Joey: I almost think of it as like doing a bit… It’s like permutations of the same people.
Naél: I feel the opposite, but only because I don’t have as much experience playing in different bands as these two guys right here. I just approach everything the same, but also, I’m usually playing the same role, as well as either singing or backup singing and playing guitar… front left.
How do you define the Minneapolis music scene?
Joey: I think the music scene here is something that changes very often… it’s a concept that is challenged a lot, which I think is important. It’s not a scene that’s comfortable being one thing, which I think is cool.
Naél: The Minneapolis music scene is very tight. It feels like people go to support everyone’s shows and people play in each other’s bands [and] support their music… Everyone knows everybody’s friends, and if you’re not really friends with people, you kind of become friends with people pretty easily… It’s very accessible.
DeCarlo: It could be a bit more accessible though. People tend to start working with the same people over and over… In a way, it’s accessible, but at the same time, it can become a bit cliquey to an extent, and breaking down social barriers like that is kind of tough. But I also think we’re in the position to figure out how to do that, which I also think is incredible about our music scene. We are truly close enough to fix that problem. In New York, you can’t really fix that problem.
Regardless of what you bring to the table, [if] you bring good work ethic and good songs to the table, you can just meet everybody, or at least, if you don’t, somebody can introduce you to somebody else. That’s amazing.
Do you ever have a vision of the sound you want to create, or is it a spontaneous process?
DeCarlo: It depends on what we texted about prior. Since we all do produce, sometimes we’re like, “We got a demo. Let’s chop this one out.” But sometimes we’ll be like, “Let’s just sit in a room and see what goes on.” To me, it seems like in writing a song, the first step is the most definitive stuff. If we take a step toward all of us sitting in a room and doing it there, that’ll produce a very specific vibe. However, if Nate hits us with a demo and we link on that, that’ll make a song that still pretty much equally all of us expressing, but it’ll have like a very specific Nate-y vibe to it. Which is tight. And I think that’s the essence of our music.
Can you describe your sound for readers/viewers who may not be super familiar with music?
Naél: I would say it’s somewhere in between indie music, pop music, and R&B music. I’m not going to say each song has all those different elements, but each song has varying degrees of each. It’s somewhere in the middle of that and bending them.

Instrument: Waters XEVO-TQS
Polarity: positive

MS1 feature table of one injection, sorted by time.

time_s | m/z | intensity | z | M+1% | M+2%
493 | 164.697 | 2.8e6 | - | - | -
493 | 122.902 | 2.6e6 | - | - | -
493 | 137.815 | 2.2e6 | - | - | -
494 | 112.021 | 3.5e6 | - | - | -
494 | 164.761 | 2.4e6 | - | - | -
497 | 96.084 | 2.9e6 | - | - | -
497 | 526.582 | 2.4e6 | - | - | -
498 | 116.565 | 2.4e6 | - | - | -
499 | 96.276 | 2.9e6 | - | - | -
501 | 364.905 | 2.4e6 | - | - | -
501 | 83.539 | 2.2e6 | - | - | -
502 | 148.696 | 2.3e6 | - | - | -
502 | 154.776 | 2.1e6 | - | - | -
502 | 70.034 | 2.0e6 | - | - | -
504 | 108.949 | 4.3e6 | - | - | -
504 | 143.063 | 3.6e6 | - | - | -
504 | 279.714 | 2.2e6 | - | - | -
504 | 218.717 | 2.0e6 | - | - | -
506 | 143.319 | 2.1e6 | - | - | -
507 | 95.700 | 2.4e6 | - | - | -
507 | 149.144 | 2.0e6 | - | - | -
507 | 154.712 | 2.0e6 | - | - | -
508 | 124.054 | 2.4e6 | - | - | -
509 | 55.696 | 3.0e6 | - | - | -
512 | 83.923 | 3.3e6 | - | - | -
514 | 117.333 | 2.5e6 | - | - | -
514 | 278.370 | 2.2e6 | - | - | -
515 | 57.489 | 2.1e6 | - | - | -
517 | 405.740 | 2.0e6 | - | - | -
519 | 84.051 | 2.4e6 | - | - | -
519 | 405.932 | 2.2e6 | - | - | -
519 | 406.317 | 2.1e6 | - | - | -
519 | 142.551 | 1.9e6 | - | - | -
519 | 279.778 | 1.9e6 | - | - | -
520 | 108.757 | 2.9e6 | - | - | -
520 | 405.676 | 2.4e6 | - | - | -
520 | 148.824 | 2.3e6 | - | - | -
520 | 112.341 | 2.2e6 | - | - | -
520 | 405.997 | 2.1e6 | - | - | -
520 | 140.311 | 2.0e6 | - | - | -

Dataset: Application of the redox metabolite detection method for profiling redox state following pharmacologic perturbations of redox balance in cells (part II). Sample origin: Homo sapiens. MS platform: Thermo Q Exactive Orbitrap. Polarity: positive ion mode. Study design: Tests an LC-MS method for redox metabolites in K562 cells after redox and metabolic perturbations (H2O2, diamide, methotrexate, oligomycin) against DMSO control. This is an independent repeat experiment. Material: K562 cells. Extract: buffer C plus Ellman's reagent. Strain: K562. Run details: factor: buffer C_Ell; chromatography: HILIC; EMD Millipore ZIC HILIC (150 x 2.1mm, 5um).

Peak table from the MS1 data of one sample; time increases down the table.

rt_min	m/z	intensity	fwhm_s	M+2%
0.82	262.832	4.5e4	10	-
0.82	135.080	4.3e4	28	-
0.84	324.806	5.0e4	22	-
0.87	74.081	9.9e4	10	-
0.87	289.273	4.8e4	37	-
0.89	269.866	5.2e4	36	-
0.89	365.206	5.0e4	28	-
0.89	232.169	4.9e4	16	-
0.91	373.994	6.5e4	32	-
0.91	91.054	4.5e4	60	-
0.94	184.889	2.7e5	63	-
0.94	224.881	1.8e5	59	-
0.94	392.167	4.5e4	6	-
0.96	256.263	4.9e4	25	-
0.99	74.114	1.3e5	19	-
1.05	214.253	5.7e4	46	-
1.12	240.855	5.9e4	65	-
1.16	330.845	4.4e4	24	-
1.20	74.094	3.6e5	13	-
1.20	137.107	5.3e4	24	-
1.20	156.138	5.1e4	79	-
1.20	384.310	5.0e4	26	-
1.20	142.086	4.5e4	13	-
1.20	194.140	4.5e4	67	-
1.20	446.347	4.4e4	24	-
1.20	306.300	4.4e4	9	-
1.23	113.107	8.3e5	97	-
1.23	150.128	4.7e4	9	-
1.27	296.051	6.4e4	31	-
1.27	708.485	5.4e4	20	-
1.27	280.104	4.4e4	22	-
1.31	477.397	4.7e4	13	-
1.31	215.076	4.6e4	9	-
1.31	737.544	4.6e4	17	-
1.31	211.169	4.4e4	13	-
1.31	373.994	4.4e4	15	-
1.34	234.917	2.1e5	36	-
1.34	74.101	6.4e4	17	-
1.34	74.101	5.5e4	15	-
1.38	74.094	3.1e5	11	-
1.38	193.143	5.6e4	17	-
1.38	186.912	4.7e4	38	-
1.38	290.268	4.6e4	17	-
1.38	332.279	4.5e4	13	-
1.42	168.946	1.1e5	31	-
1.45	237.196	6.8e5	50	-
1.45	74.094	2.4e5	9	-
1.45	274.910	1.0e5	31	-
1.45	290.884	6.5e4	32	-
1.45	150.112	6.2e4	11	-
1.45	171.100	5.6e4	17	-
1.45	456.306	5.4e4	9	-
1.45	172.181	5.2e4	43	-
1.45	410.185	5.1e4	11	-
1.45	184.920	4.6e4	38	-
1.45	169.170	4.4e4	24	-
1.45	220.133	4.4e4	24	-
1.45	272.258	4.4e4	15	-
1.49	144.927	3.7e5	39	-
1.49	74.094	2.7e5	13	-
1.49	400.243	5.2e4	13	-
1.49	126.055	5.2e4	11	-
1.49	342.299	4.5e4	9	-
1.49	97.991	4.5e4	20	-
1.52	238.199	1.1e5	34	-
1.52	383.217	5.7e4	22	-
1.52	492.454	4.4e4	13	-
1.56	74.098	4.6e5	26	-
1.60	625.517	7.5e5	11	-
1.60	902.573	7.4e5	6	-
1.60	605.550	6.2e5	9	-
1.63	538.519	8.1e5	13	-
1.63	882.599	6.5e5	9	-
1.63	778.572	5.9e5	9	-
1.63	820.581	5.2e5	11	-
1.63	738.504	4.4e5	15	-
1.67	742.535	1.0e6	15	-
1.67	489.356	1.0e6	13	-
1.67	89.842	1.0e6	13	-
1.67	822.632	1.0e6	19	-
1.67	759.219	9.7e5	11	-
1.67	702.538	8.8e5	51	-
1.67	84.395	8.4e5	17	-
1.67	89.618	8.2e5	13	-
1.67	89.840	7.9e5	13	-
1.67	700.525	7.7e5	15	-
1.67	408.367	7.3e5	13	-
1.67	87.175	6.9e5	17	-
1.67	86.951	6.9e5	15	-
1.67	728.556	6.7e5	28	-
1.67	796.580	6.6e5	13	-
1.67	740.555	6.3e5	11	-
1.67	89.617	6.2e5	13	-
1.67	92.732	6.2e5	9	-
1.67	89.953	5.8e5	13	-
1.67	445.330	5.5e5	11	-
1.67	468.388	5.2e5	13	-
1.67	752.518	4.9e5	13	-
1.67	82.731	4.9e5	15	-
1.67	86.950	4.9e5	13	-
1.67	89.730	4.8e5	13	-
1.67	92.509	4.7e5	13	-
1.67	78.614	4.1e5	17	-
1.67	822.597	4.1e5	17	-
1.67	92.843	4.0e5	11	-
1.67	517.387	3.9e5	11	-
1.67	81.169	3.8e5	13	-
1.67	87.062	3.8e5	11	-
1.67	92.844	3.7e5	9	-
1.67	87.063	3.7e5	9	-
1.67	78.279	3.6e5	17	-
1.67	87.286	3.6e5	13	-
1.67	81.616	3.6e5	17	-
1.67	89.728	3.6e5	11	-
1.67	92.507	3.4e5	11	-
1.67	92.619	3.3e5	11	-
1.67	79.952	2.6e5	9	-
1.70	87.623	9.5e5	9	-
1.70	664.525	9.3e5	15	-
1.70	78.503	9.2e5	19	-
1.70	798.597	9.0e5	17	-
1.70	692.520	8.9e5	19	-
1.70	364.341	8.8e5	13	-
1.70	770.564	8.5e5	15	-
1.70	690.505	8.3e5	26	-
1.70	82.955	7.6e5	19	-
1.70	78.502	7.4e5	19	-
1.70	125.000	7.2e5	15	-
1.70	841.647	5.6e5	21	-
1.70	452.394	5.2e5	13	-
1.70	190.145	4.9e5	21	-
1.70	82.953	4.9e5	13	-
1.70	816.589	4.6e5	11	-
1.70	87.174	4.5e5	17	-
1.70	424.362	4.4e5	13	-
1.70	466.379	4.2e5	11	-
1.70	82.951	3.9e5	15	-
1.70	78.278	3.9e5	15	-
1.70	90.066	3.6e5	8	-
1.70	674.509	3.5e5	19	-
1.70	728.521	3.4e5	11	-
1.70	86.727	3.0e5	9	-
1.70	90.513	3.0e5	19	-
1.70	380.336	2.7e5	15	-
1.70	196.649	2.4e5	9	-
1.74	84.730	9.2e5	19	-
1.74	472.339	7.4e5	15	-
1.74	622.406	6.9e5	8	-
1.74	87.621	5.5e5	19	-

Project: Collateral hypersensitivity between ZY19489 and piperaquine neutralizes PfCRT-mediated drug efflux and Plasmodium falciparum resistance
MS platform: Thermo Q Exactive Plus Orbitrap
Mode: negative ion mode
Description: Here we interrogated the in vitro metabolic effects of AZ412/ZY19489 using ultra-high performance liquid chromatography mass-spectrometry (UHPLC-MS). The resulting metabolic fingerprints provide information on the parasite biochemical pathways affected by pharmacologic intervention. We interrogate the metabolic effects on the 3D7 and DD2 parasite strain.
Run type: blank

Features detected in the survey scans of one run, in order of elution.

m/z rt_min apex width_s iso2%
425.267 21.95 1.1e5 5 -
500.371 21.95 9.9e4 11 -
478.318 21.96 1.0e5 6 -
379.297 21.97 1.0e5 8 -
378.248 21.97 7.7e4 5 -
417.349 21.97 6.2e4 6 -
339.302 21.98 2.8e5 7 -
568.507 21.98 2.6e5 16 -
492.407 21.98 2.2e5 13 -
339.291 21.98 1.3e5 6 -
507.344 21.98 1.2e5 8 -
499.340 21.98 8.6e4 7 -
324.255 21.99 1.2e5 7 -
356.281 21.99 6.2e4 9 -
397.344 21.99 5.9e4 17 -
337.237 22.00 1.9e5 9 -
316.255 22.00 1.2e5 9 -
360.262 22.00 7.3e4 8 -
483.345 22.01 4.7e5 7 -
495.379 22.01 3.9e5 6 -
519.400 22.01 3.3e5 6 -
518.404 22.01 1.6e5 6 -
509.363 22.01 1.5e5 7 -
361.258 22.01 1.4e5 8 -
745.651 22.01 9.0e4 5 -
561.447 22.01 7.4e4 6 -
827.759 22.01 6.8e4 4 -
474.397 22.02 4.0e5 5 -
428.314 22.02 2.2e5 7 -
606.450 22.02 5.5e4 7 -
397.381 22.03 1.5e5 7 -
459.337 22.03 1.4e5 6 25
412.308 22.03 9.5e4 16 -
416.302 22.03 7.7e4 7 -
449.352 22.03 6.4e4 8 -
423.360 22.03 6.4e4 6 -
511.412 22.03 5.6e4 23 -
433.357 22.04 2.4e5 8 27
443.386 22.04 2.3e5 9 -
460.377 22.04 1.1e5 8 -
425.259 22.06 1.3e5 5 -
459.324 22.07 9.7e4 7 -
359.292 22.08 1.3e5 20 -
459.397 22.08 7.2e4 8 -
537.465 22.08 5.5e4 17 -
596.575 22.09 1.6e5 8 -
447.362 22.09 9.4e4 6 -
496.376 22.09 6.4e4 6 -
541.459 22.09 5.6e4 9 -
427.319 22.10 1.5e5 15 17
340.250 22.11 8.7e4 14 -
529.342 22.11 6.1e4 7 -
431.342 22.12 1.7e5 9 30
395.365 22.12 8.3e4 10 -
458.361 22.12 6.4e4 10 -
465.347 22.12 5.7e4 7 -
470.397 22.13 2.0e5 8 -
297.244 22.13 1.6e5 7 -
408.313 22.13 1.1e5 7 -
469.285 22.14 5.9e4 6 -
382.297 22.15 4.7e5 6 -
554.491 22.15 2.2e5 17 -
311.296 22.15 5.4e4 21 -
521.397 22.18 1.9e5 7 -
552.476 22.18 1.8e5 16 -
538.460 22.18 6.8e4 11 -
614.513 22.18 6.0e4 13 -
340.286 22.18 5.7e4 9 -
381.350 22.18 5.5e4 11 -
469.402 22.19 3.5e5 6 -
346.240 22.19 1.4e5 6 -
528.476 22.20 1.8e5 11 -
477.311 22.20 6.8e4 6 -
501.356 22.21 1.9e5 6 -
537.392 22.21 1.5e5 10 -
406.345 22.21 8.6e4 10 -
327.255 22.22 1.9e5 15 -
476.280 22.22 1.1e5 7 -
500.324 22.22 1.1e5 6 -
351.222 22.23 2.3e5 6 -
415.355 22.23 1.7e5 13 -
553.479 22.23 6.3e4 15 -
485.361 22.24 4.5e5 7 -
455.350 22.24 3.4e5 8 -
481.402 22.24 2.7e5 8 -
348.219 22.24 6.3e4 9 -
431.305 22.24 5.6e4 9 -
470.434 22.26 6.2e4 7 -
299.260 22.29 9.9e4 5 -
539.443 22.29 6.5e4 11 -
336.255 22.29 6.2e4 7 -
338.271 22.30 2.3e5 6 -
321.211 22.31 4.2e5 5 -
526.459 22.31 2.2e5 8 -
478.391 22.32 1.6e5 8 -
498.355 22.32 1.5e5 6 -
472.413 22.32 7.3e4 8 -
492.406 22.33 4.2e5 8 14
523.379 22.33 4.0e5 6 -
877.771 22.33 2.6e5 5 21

Looking ahead, do you have ideas of what you want to create?
Naél: We still have to release some songs that are unreleased right now. We’re working on finishing those up. I want to make sure for future songs we get Joey more involved in the songwriting. Joey’s a sick songwriter.
I live in New York right now. We’re still trying to figure out what our working process is with me being remote, and I think we all have started to progress in the music we all listen to. Part of it is what do we want to hear, and the other part is what do we want to make and perform as a band.
Joey: But to that end, I’ve never felt stifled by what the potential [is].
Do you have an idea of when new DNM music will be released?
Joey: We’re shopping around for someone to mix it now, but I think once that happens, we have two or three songs that are lined up, and then we just have to get in the studio and write some new stuff. We’ve had some stuff on the backlog for a while, and they’re 95% done…and Nate’s back in town for a little bit, so we can hopefully get some promotion rolling. I would say Fall.
Do any of you currently have individual work that you’d like to shout out?
Naél: I’m working on a solo project right now. It’s songs I’ve had for 2 or 3 years, also some that I’ve written in the last couple of months. If everything works out, hopefully it’ll be out by October or November.
Moise: I put out an EP in May. It was Vol. I, and then there will be a second one coming out starting in November of this year.
Decarlo: I just put out a thing a couple days ago on Bandcamp called shite ideas 1, which are a bunch of demos. One of the songs I did with Whistler of Hippo Campus, but the rest of them I did on my own.